There were bright pockets all over the field for Clare in their narrow win against Kilkenny on Sunday but Gerry O'Connor was quick to identify the contribution of Shane Golden at midfield afterwards.
It may only be February but already, the Sixmilebridge man is enjoying what, by his standards, is an uninterrupted season.
He struck a point in either half for Clare in a performance defined by hard running and a combative, athletic midfield presence. The TG4 man-of-the-match went to the quicksilver Colm Galvin, who was a joy to watch, but Golden's return to full fitness will add another dimension to Clare in the championship.
Patience has been Golden’s chief attribute in recent seasons. He is no stranger to the Clare panel, consistently named on squads over the last few seasons. But 2017 was effectively written off through prolonged hip and back injuries. He was able to line out for Sixmilebridge in the county final that October but the first five months of the 2018 intercounty season left him sidelined with injury again.
He was constantly playing catch up throughout a championship which Clare exited after a riveting semi-final replay defeat to Galway. It wasn’t hard for Clare supporters watching Golden in full flight against Kilkenny to imagine what he might have brought to those physically gruelling encounters last August.
“Ahh, definitely,” Golden says of the pleasure of just being on the field again. “Getting over the injury has been the toughest part of the last few years – more than twelve months. But I am just delighted to be out there. Fingers crossed I can stay fit and healthy. Obviously it is good to be playing well but the team is the big picture. If I can play well and the team wins, it’s to make an impact really.”
Clare bossed the aerial battle against Kilkenny and dominated the game but saw an eight-point second-half lead evaporate to the extent that the home support was relieved to hear the final whistle go in the 75th minute. Kevin Kelly had reduced the gap just a single point (2-20 to 1-22) with a goal from a free just before that. The conclusion left Clare with mixed feelings but it was a marked improvement on their subdued showing against Tipperary in the first round.
“We just really went out there looking to nail down the first 15 and 20 minutes and just really get stuck in and hit them hard, which we didn’t do last week,” Golden added.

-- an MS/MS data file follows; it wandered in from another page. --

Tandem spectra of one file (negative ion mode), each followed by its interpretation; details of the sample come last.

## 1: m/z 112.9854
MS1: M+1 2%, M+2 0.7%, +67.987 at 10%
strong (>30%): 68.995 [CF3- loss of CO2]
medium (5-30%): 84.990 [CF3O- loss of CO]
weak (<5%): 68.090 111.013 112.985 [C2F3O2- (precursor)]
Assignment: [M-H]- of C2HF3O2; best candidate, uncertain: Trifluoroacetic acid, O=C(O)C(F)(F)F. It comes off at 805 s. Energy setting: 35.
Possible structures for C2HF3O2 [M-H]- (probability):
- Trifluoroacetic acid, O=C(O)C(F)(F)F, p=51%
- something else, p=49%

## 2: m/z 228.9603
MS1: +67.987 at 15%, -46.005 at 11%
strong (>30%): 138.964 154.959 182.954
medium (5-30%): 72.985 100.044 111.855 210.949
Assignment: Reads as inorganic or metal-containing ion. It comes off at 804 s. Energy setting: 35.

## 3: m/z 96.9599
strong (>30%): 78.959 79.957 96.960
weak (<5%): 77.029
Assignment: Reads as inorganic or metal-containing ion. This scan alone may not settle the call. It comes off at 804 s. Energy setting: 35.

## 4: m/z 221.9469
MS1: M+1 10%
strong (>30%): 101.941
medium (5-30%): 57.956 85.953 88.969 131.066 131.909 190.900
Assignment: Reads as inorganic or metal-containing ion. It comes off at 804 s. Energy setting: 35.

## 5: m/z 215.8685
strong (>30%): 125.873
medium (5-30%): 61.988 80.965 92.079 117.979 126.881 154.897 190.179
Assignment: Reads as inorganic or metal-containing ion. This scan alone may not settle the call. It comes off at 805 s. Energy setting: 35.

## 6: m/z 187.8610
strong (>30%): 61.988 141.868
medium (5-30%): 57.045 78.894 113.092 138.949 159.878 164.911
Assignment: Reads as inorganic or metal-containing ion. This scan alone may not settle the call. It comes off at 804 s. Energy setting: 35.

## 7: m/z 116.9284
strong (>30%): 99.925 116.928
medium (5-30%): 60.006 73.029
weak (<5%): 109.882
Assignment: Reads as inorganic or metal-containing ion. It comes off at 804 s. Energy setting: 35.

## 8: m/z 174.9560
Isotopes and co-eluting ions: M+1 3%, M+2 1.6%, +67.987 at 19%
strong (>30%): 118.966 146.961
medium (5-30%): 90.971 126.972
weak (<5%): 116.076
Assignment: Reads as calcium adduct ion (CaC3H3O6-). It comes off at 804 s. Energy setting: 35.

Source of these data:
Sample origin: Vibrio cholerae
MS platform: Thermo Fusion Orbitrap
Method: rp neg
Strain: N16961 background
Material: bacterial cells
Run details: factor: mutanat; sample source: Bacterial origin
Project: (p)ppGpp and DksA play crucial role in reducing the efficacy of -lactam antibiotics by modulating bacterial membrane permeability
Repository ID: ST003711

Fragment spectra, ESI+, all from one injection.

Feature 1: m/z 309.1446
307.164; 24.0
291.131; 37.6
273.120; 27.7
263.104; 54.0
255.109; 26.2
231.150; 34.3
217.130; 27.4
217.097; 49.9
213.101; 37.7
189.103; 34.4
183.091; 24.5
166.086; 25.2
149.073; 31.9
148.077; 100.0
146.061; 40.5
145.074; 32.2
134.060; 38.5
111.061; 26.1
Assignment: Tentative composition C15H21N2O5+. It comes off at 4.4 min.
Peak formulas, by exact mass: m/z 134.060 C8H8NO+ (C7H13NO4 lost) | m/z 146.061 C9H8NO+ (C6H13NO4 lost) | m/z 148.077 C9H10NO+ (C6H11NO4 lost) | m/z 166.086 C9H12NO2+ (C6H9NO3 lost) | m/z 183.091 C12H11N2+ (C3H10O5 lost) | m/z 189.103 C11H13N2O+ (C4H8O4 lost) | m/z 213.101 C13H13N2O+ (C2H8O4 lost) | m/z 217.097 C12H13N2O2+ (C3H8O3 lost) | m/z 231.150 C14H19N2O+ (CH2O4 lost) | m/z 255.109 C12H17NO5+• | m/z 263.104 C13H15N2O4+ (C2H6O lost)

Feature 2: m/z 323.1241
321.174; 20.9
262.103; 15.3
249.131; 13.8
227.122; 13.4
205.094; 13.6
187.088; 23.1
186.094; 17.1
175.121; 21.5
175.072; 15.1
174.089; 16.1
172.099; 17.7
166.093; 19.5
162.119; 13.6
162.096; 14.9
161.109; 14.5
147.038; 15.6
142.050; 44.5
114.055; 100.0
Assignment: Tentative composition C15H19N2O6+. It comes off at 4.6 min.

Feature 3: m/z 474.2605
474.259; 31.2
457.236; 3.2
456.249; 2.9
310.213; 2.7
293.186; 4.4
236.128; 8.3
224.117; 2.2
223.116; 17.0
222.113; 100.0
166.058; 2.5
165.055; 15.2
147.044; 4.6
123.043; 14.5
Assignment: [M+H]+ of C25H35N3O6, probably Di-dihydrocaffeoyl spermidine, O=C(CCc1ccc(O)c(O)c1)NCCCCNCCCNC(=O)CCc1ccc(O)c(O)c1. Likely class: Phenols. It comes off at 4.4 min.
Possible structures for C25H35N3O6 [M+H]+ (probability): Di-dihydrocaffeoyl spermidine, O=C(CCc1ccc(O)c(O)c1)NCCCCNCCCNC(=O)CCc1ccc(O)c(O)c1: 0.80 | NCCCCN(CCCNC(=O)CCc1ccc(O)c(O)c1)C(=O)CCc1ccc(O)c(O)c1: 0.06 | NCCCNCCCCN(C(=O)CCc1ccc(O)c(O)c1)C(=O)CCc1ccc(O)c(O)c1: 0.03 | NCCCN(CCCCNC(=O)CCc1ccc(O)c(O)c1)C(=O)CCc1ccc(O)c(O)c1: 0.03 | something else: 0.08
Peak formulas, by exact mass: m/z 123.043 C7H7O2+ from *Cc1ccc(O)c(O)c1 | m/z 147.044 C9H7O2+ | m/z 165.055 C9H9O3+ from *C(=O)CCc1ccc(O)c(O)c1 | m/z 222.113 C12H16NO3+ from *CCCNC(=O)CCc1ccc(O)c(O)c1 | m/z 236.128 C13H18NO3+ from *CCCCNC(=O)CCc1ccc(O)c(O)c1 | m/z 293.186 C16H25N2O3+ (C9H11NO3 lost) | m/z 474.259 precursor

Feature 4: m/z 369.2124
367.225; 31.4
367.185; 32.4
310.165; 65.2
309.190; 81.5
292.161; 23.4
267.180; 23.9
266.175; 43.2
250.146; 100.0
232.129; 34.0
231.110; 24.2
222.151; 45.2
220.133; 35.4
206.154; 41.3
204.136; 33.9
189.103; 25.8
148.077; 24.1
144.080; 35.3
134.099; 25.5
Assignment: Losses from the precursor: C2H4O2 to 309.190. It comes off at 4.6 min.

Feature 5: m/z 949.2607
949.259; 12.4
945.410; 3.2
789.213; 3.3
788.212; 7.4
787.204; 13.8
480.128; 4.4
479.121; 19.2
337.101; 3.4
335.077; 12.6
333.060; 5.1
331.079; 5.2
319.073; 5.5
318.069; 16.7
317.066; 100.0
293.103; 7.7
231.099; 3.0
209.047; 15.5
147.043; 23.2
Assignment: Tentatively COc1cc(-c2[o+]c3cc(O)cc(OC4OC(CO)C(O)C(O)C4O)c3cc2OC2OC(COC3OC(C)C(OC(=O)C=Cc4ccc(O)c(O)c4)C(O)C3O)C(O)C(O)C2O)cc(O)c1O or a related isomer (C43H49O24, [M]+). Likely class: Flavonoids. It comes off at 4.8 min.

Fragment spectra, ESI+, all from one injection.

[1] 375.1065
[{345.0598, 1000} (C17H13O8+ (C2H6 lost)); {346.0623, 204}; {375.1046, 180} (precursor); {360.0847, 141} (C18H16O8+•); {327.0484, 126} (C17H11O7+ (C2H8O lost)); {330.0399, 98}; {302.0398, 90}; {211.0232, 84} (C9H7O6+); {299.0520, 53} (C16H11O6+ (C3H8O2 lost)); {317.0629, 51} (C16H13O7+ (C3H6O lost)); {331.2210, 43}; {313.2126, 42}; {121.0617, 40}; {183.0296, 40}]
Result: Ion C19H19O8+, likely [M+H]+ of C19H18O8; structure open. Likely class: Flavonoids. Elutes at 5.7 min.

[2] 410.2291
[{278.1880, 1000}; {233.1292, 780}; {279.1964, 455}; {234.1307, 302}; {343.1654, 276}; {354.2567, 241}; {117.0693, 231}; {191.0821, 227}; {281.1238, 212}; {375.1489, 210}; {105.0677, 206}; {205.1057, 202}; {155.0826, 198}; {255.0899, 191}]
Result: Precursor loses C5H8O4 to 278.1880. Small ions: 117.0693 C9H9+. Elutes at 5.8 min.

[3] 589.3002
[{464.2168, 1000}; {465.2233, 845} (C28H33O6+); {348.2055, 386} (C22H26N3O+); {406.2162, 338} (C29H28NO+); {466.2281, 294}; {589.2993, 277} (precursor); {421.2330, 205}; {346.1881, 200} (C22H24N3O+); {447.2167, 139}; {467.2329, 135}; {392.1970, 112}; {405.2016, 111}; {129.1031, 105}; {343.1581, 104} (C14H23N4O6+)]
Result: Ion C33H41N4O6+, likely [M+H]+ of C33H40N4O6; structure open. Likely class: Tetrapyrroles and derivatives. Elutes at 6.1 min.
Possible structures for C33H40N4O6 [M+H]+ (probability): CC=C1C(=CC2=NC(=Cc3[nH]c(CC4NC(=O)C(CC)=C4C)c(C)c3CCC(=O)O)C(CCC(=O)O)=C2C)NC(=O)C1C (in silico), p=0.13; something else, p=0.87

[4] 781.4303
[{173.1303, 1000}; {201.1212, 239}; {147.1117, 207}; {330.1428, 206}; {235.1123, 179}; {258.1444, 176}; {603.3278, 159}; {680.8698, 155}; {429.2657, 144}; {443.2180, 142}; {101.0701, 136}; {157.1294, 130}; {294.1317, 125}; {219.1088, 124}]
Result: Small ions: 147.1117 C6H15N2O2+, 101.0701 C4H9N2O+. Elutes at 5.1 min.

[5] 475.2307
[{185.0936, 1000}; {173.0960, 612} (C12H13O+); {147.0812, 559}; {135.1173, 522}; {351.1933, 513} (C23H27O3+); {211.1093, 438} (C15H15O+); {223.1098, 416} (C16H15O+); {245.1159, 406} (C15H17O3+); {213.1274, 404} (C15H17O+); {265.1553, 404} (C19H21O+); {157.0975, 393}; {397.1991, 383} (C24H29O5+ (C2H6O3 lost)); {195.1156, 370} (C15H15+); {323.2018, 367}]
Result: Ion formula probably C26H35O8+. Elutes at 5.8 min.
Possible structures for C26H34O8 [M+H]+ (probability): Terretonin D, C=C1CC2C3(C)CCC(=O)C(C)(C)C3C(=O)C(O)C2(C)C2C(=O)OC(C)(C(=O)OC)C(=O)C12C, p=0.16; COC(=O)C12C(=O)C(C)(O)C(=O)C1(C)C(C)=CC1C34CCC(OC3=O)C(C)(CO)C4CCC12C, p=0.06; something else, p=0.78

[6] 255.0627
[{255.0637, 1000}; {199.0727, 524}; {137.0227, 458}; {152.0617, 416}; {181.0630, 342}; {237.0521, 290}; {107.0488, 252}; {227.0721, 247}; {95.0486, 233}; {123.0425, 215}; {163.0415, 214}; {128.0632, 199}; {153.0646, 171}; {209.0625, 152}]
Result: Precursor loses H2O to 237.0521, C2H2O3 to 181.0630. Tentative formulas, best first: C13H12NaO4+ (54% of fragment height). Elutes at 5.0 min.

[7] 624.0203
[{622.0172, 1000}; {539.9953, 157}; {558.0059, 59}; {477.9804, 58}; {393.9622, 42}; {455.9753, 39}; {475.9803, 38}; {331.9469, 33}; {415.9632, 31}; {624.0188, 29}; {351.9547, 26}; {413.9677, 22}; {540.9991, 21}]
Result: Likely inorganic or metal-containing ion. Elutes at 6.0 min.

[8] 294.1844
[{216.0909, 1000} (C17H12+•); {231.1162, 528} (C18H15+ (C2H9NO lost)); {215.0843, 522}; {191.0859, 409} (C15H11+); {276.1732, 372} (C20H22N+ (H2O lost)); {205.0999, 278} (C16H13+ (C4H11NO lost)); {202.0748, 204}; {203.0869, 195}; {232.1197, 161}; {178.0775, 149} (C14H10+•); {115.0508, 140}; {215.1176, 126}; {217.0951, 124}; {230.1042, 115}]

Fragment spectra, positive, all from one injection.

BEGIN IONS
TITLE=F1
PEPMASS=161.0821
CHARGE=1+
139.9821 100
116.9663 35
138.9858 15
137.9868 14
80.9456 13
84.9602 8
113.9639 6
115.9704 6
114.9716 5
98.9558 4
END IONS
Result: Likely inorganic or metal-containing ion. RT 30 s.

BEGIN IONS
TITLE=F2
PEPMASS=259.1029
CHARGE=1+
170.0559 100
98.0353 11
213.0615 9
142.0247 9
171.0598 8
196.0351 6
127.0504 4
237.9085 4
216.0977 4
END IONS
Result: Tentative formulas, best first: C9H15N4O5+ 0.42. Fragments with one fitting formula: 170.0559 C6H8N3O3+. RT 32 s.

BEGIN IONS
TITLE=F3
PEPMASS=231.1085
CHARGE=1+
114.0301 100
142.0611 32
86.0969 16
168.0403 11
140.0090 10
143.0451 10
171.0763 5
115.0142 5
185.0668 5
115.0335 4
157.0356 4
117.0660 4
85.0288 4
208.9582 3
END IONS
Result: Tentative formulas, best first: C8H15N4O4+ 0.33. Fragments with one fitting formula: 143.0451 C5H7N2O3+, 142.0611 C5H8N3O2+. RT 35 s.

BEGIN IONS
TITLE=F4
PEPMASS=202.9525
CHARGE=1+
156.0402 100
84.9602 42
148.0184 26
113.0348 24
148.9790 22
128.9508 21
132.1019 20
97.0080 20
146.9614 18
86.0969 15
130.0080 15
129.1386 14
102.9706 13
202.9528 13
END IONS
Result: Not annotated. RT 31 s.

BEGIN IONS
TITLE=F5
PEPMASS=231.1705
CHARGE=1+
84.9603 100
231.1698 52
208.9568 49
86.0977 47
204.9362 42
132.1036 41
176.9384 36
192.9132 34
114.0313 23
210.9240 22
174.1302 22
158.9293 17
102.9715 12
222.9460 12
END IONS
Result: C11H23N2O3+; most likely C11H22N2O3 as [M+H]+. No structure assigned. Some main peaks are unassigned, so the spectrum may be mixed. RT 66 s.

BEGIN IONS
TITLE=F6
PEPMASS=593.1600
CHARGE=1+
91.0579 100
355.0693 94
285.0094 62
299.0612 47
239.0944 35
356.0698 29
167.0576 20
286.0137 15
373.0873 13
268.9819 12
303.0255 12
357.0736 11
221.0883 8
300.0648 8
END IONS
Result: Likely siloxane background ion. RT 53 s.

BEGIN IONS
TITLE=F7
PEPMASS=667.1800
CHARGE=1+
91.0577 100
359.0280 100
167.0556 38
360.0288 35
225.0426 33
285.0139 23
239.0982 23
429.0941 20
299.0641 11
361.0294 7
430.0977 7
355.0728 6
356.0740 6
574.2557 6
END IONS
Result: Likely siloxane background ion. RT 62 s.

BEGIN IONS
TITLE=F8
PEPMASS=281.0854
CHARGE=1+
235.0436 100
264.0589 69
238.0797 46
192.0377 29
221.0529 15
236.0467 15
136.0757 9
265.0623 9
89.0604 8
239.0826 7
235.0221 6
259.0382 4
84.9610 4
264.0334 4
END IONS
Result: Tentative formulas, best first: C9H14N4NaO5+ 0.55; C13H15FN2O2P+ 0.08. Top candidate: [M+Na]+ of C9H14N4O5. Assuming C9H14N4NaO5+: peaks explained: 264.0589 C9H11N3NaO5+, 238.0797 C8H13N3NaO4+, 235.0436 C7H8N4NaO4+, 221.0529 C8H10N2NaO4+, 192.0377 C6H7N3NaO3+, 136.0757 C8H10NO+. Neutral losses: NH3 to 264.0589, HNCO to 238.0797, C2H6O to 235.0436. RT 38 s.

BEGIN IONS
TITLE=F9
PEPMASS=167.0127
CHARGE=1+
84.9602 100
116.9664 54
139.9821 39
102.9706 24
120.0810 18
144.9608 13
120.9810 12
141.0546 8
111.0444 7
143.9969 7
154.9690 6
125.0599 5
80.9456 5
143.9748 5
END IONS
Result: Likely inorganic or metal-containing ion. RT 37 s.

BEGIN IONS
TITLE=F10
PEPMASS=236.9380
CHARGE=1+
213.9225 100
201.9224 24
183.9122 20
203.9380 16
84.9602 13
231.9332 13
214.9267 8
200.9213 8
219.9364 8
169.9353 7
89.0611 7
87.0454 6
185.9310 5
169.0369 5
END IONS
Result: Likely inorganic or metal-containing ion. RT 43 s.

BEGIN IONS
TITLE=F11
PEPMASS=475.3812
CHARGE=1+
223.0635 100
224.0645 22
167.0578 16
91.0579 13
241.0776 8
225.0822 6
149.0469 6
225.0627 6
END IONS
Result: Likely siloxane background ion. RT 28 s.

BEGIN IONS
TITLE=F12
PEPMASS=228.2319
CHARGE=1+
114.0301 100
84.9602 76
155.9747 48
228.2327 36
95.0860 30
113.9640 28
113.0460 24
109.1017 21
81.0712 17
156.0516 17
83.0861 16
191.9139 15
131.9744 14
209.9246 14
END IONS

“It was a real role reversal compared to what we did. So we were happy with some aspects. Obviously the scoreline in the end was a bit tight. But there were positives to take out of it. If you can’t go out and be aggressive at this time of year in these kind of games you are going to be struggling.”
It was a demanding match: heavy ground and the high intensity covering and tackling which Kilkenny bring to all games.
“First half, a lot of lads came off panting,” Golden acknowledges. “They were very tired at half-time. Kilkenny always bring that anytime you play them. You have to admire them all . . . I mean we’d have fierce admiration for the way they play and a lot of teams have tried to copy literally their aggression and intensity.”
The pleasing thing for Golden was that he was comfortably at the pitch of the game from the beginning. It has been a relatively promising start to the year for Clare: fizzing against Tipp in the Munster senior league final, then flat against the same opposition in their first national league match and terrific in patches against Kilkenny.
Golden has slipped into the mechanics of the team smoothly, contributing three points against Waterford in the Munster league semi-final, two in the final and another two from play on Sunday.
Sixmilebridge have used him as a target man full forward on occasion but with the attacking riches available to Clare, he is more likely to be seen at centre field this year. Clare have a fortnight now to prepare for Cork and high on their priority list will be a reduction in the foul count which gave Kilkenny’s sharpshooter Kelly the chance to fire 1-11 from placed balls.
“Maybe we didn’t realise we were only three or four up towards the end and I thought there were probably a few soft frees that brought them into it a little bit,” Golden says. “But we definitely have to learn that it isn’t over until it’s over and the whistle goes. Because it did only come down to a point in the end.”